A while back, I wrote about the way Mika's Life in Cartoon Motion appeals to both kids and grownups, and that, if he chooses his future path carefully, he might make some monumental records that cross all sorts of age boundaries.
Andrew Bird and the Mysterious Production of Eggs sounds like the endpoint of one of Mika's possible paths. Bird's music is intelligent, sophisticated, adventurous, and relatively fun. But he is kind of like the narrator of Antoine de Saint-Exupéry's The Little Prince: he's a little too much like the grownups. Somewhere along the way, he lost the ability to see a sheep through the sides of a crate. Somewhere along the way, Andrew Bird must have grown old.
Bird's lyrics make him sound like either the kind of smart guy who hangs out with other smart guys and talks about smart stuff, or the kind of smart guy who soliloquizes with multisyllabic morphemes in order to prove his prodigious perspicacity. (Uh, yeah. That kind of smart guy.) Not to suggest the lyrics are bad, because most of them are quite good. But, occasionally, I'll be listening to interesting lines about threatening to be a threat or something hitting you like an act of God, when WHAM! I stumble over a word like fratricide or cephalopod. C'mon, Andrew... are you really that desperate to impress us?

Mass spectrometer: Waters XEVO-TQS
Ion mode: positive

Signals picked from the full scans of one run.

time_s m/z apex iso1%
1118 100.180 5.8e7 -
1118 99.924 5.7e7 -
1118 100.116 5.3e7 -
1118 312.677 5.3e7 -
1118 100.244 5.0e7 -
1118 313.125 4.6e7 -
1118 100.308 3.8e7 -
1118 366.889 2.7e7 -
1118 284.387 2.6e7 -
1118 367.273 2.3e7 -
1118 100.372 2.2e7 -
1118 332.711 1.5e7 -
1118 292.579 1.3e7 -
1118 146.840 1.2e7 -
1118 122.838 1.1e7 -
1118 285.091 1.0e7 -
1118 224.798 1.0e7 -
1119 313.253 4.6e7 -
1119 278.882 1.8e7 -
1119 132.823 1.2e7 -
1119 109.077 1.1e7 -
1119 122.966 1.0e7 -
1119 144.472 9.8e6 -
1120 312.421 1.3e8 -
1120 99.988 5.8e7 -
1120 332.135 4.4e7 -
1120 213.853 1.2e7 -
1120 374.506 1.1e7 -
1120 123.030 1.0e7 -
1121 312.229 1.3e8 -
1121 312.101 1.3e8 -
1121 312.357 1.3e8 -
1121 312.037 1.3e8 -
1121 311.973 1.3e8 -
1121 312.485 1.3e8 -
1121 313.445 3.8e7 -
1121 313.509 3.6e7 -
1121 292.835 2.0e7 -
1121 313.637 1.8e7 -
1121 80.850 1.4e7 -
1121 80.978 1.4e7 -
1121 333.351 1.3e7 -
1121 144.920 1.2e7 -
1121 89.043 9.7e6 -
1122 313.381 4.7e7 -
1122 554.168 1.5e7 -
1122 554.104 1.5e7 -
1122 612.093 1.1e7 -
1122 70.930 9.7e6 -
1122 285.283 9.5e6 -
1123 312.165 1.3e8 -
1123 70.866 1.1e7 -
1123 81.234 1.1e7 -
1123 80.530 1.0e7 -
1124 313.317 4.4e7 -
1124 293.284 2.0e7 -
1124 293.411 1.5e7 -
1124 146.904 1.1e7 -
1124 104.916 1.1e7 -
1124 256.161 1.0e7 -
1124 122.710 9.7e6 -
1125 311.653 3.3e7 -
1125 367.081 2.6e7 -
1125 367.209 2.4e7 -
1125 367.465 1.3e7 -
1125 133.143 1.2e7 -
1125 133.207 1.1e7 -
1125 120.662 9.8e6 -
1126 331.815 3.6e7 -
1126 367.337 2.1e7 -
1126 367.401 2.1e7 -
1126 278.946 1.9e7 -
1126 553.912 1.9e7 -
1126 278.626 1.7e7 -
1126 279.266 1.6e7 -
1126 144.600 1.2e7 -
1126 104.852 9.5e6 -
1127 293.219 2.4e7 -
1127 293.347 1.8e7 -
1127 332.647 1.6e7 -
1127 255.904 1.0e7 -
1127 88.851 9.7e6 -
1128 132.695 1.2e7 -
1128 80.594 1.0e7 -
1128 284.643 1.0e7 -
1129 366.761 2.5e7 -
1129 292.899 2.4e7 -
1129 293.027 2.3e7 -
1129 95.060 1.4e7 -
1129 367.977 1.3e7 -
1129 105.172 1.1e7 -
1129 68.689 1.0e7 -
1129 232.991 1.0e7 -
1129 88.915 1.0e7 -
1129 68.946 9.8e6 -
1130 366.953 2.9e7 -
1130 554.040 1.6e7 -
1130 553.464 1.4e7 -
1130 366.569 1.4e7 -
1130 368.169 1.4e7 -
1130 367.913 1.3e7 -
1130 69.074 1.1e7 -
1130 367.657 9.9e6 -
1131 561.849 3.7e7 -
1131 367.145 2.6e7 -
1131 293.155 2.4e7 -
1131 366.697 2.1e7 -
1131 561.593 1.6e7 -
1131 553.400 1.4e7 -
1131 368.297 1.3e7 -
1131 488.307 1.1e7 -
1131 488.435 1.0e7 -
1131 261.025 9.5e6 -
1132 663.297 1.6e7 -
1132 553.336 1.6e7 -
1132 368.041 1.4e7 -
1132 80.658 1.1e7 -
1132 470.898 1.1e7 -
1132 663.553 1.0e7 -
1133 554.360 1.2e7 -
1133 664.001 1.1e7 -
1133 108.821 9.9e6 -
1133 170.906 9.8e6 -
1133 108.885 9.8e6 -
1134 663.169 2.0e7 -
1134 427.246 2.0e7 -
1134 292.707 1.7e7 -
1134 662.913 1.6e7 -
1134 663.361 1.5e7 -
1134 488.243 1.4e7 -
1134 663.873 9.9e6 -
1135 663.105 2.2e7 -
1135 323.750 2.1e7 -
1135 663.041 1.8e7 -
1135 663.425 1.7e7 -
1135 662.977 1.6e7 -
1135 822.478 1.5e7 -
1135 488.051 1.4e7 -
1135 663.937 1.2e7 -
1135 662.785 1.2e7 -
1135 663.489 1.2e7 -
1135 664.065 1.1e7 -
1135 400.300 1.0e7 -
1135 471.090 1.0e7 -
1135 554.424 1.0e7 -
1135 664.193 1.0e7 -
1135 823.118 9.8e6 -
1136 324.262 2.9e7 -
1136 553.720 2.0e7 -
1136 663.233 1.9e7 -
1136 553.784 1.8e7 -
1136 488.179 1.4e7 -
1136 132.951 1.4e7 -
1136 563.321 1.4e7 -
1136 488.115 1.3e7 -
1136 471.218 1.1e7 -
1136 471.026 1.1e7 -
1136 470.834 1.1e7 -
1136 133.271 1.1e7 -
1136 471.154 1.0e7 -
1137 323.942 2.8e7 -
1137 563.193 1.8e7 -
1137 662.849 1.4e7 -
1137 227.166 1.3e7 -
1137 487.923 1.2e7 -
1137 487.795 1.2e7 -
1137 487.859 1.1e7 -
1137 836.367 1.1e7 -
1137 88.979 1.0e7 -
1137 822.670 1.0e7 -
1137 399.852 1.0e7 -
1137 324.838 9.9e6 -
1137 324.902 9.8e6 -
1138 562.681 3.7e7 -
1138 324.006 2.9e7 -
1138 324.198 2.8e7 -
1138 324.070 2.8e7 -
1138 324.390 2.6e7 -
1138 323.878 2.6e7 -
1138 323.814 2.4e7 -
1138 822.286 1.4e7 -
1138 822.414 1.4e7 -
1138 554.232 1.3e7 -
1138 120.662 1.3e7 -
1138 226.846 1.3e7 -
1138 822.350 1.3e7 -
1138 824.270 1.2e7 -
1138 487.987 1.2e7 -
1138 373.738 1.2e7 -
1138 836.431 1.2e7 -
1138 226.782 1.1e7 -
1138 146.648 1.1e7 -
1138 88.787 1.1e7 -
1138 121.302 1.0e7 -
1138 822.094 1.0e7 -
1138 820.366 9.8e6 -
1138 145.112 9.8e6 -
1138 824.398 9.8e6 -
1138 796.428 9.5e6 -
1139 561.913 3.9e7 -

The instrumentation is thick and lovely, and Bird doesn't over-reach with the music nearly as often as he does with the words. ...Eggs depends heavily on strings and organs and odd little percussion doo-dads, but it's unquestionably a rock album. Unfortunately, it's a rock album for rather intelligent grown-ups. And last time I checked, the best rock and roll in the world doesn't have age restrictions or educational requirements.
Despite what the music implies, the cover art suggests that Bird might still remember all the grandeur and magic and terror of being a kid. The artwork looks like a bad psychological episode from Dr. Seuss or Saint-Exupéry. It is bright and colorful and delightfully imaginative, yet it has a darkness that is undeniably disturbing. Each song was given its own page in the booklet, with legible lyrics and a unique piece of artwork. It's the kind of package that allows you to sit down while the CD is playing and immerse yourself in the experience of Andrew Bird and the Mysterious Production of Eggs.
Listen if you like: Rufus Wainwright, The Divine Comedy, Morrissey, Antony and the Johnsons, Sting
If it were food, it'd be: birthday cake with too many candles and not enough ice cream.